Editor's note: Every week a Lake Oswego police officer answers your questions in this space. Send your questions to reporter Cliff Newell at This email address is being protected from spambots. You need JavaScript enabled to view it. or call 503-636-1281, ext. 105.

"Do radar detectors work? Are they illegal? Have you ever pulled someone over and caught him with one?"

Radar detectors do in fact work, but there are way too many factors to discuss in this short article that relate to their effectiveness.

Think of a radar signal as a beam of light from a flashlight. When you shine the light at an object, your eyes perceive the light reflected from the object. Now imagine yourself as the object being illuminated. You can see the light from the flashlight from a much father distance away than the person with the flashlight could ever hope to see you. That’s because the beam loses energy over distance. While the beam has enough energy to reach you, the reflected light doesn’t have enough energy to travel all the way back to where it started.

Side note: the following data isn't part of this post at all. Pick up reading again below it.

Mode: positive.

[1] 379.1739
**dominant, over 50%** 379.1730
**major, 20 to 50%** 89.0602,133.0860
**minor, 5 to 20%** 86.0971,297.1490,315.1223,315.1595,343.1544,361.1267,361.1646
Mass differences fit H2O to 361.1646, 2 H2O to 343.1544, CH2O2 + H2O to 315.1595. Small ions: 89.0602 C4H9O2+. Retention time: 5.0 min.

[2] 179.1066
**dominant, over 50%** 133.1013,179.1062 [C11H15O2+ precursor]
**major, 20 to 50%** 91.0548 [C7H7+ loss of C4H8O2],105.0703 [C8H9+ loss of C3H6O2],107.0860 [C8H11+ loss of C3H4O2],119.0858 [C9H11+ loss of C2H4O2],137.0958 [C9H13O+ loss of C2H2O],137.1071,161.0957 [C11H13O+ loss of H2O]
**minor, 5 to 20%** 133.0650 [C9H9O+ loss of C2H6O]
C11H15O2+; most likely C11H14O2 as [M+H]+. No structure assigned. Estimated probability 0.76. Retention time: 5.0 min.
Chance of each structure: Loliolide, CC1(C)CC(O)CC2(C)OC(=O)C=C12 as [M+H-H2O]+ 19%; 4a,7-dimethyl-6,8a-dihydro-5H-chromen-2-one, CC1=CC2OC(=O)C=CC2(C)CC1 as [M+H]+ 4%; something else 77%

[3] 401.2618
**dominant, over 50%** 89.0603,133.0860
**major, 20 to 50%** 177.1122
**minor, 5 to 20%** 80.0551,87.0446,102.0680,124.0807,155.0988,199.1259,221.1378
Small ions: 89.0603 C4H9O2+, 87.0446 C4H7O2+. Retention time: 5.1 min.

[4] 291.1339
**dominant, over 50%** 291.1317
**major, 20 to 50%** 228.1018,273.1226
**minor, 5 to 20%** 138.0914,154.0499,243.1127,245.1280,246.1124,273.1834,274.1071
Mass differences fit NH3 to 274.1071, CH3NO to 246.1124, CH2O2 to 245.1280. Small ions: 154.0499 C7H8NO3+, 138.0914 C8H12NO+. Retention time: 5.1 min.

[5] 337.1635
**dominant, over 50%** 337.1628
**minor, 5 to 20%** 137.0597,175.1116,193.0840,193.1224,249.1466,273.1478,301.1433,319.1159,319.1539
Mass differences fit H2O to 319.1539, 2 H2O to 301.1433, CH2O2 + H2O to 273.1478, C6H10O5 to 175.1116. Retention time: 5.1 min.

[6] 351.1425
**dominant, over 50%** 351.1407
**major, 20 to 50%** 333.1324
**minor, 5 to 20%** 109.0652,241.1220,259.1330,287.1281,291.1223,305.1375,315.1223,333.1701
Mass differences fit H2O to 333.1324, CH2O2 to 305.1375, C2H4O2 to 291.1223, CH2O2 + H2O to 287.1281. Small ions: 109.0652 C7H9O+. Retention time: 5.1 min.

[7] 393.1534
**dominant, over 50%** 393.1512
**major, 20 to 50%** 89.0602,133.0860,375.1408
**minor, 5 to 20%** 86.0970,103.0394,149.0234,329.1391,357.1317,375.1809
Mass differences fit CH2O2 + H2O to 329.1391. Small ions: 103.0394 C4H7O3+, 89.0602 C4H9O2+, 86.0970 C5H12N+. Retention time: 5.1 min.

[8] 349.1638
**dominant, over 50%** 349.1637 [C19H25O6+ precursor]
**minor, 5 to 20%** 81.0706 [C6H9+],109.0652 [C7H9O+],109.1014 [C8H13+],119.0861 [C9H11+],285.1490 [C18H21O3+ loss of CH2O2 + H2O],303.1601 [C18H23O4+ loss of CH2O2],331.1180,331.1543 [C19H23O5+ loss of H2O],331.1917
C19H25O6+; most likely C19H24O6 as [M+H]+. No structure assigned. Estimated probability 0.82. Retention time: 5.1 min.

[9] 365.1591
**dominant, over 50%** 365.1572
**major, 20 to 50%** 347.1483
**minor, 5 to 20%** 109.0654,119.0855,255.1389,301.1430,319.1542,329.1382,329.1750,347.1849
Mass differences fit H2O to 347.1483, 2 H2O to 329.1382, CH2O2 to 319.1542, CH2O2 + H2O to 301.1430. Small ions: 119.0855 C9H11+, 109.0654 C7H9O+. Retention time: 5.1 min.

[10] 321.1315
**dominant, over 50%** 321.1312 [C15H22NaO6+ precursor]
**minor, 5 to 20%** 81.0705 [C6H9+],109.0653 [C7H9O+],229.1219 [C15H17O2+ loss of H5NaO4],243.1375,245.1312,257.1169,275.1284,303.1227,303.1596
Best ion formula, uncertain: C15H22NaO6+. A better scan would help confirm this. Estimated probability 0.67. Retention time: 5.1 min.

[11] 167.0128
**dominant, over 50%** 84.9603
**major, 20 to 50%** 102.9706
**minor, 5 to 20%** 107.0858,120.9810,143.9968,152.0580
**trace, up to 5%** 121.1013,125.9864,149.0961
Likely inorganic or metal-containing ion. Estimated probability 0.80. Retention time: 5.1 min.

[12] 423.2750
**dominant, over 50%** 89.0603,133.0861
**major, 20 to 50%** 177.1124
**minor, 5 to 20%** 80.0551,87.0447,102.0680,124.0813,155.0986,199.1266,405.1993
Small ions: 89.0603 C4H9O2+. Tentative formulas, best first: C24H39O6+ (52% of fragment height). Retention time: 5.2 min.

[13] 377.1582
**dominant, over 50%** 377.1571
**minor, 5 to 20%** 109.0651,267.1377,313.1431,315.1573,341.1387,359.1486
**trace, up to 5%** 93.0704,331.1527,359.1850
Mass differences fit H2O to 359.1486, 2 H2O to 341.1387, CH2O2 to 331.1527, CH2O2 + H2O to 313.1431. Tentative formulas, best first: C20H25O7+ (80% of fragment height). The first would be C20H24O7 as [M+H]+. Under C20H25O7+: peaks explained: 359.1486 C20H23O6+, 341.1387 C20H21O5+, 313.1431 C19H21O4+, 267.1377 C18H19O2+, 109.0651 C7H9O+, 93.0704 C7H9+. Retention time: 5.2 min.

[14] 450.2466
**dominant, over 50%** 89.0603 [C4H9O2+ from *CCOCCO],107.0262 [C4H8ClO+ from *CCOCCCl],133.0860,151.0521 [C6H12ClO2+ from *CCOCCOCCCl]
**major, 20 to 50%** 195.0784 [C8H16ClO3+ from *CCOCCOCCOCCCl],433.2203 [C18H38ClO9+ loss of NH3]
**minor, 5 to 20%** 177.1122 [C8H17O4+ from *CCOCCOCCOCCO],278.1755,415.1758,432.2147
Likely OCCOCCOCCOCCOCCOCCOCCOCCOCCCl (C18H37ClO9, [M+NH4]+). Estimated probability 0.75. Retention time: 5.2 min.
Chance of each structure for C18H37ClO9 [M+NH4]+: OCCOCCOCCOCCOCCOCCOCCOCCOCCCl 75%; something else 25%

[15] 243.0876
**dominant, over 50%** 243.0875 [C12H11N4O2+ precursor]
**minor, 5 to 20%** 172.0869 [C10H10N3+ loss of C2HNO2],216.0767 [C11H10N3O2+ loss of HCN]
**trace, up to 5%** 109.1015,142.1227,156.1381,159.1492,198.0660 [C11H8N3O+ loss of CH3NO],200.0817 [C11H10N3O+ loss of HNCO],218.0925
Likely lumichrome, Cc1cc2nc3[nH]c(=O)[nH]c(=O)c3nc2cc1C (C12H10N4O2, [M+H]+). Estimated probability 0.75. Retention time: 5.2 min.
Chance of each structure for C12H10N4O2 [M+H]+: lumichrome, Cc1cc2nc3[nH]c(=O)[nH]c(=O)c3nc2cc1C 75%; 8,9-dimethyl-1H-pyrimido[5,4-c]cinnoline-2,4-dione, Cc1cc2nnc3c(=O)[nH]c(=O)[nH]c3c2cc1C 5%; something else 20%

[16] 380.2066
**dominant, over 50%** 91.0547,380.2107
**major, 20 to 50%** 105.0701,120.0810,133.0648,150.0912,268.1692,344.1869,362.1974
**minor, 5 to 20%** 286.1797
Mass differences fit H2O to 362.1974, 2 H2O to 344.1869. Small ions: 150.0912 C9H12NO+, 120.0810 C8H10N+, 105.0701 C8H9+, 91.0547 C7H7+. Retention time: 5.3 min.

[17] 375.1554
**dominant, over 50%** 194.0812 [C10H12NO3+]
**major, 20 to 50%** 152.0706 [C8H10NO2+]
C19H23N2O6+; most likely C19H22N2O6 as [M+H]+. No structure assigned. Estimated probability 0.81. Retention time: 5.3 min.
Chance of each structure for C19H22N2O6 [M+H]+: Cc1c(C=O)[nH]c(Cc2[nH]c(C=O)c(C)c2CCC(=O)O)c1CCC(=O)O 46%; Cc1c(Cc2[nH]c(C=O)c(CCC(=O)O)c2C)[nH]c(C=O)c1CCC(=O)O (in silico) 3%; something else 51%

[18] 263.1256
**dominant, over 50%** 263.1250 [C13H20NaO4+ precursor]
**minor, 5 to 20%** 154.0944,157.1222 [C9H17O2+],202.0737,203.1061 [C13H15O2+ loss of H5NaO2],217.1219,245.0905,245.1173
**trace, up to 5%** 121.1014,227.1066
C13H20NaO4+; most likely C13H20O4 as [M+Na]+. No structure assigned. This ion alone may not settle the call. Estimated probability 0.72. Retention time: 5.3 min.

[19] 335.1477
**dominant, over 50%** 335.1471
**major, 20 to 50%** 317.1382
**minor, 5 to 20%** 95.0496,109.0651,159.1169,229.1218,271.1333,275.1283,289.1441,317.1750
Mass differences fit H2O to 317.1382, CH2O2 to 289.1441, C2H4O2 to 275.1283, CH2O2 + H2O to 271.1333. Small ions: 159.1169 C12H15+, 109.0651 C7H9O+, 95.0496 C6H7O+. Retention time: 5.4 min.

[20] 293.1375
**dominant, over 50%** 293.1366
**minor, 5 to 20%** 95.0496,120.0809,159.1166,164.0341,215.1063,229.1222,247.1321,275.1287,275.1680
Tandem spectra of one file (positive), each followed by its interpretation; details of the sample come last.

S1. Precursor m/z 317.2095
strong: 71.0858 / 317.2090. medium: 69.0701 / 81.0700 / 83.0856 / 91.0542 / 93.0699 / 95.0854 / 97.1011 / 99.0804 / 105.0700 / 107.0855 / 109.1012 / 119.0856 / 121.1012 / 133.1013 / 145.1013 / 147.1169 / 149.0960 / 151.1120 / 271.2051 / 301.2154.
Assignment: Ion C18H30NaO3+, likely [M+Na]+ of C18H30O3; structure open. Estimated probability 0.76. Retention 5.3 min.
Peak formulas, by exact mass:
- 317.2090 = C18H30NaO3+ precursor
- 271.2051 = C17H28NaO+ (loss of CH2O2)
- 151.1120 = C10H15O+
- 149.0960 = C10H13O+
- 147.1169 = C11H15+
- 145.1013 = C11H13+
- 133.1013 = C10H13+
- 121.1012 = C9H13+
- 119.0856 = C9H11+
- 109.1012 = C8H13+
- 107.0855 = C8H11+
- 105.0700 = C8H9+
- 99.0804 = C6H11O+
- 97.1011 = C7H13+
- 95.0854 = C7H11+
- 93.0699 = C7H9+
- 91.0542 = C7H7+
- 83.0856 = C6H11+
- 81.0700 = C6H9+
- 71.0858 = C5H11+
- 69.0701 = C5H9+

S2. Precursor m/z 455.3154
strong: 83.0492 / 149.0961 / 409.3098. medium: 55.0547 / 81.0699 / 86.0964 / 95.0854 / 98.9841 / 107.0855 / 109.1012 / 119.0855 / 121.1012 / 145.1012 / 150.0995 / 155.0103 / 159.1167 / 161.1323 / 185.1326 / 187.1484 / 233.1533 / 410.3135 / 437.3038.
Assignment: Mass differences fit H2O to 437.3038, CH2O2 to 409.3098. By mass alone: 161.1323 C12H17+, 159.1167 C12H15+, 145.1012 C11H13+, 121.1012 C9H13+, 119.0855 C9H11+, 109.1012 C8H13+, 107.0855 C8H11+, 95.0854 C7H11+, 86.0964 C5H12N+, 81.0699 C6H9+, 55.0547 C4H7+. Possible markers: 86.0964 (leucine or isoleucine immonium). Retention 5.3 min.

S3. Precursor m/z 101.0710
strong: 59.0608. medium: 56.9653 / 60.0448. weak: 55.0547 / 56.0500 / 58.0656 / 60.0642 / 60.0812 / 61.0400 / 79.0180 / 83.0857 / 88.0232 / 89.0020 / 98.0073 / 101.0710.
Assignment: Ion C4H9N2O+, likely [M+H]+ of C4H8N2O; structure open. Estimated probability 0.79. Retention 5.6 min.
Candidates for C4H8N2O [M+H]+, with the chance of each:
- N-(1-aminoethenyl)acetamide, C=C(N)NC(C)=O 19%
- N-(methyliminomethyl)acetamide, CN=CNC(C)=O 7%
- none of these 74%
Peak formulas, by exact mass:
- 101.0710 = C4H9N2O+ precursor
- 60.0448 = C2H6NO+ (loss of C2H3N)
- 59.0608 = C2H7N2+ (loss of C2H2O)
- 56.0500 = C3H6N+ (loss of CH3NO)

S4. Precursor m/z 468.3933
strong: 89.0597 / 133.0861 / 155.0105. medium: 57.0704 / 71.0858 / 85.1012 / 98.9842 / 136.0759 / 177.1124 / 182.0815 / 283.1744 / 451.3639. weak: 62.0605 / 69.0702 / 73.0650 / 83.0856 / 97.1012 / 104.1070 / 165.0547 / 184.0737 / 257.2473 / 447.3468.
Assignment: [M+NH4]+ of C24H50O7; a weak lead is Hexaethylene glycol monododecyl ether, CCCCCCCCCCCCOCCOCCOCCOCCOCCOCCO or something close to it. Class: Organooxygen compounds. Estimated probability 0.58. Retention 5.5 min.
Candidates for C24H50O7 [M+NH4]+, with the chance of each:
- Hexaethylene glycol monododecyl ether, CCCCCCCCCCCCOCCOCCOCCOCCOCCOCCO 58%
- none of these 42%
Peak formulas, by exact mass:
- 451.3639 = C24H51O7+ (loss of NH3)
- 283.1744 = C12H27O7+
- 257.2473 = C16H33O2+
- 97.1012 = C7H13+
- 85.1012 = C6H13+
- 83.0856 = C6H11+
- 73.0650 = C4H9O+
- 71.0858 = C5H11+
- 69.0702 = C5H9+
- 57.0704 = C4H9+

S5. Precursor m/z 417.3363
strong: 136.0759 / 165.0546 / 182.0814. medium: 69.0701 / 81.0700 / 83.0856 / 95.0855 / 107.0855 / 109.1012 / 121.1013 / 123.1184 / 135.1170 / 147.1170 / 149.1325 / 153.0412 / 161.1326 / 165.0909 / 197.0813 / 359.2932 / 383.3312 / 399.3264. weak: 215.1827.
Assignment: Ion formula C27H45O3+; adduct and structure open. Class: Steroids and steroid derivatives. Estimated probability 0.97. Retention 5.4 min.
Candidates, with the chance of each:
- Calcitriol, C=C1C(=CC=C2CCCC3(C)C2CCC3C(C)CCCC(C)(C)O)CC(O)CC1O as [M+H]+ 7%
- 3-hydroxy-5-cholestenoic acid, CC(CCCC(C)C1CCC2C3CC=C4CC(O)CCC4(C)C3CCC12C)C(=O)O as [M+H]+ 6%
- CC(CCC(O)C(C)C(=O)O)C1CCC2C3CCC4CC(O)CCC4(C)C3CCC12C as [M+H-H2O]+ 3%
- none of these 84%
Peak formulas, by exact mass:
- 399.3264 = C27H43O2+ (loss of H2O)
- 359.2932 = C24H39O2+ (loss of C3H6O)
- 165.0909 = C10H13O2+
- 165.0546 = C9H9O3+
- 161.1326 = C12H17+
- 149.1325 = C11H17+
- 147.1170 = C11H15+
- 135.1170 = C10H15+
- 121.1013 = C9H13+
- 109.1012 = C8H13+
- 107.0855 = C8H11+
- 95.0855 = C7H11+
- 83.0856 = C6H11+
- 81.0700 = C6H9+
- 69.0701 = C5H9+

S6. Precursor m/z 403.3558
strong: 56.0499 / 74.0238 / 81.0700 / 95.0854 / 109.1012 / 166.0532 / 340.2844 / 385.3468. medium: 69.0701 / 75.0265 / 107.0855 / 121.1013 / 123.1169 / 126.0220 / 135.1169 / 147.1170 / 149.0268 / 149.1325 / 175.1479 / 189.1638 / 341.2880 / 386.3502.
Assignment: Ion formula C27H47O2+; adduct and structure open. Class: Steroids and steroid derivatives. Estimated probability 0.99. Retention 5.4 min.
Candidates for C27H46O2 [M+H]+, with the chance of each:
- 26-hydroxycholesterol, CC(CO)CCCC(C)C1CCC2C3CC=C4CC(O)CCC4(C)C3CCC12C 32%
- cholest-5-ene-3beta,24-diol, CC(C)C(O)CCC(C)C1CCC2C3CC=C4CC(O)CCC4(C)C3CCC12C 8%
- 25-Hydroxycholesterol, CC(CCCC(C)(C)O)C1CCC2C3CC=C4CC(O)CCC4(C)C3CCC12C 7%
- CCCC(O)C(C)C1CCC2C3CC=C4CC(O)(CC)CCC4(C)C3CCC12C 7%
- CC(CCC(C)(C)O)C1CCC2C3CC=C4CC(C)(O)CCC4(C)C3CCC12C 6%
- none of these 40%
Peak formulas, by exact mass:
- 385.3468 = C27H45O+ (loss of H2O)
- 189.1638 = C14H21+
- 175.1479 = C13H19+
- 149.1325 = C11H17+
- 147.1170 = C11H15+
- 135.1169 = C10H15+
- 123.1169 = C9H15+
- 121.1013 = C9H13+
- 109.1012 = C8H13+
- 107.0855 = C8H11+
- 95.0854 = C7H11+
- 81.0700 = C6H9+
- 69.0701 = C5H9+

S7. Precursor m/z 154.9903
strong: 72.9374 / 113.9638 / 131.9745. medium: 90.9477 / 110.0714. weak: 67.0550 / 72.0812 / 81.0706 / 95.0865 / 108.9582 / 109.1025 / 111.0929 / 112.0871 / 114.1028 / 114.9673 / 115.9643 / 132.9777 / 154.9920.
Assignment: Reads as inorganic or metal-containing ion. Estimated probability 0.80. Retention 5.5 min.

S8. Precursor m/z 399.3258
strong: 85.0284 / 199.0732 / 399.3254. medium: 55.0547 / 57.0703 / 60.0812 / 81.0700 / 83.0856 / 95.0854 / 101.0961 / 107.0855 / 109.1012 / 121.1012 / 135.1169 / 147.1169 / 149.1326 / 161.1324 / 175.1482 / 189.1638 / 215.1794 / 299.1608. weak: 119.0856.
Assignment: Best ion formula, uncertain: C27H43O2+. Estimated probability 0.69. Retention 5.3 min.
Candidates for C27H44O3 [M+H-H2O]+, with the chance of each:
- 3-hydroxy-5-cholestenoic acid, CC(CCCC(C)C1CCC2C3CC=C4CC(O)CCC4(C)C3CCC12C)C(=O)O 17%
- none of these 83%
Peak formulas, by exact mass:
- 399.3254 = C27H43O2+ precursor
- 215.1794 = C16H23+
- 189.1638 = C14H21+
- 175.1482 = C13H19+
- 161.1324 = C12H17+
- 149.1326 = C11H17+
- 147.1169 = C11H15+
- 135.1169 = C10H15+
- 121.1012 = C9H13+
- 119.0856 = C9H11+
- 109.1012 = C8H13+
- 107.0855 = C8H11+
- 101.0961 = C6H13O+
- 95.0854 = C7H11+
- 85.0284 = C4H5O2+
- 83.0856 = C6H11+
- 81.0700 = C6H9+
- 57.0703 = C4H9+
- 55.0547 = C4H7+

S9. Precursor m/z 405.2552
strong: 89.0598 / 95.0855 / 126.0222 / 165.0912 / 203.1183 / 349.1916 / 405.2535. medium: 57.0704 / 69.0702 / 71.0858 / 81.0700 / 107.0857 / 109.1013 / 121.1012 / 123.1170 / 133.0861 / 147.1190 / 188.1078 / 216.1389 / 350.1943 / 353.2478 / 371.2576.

Police radar guns “see” a vehicle by transmitting a microwave pulse. Then they make use of the Doppler effect: The frequency of the transmitted pulse is compared to the frequency of the reflected pulse and speed is calculated by using the difference between them.

That’s the idea behind radar detectors. They look for radar “beams” and find them before they can return a strong enough reflection to “illuminate” you.

Most all police radar in use today has a standby mode that prevents the unit from emitting a constant beam. Officers are trained to not activate their radar until they see a vehicle visually traveling above the speed limit. The radar unit will return a speed reading a lot faster than drivers can take their foot off of the accelerator and apply the brakes when their detector goes off; therefore, the officer will already know your speed before you can slow down.

Radar detectors are not illegal to use in the state of Oregon unless you are driving a commercial motor vehicle. Police stop people all of the time that have radar detectors in their cars. Most of time I inform them that by the time their radar detector activates, I have already tracked their speed for several seconds.

— Sgt. Gary deMoss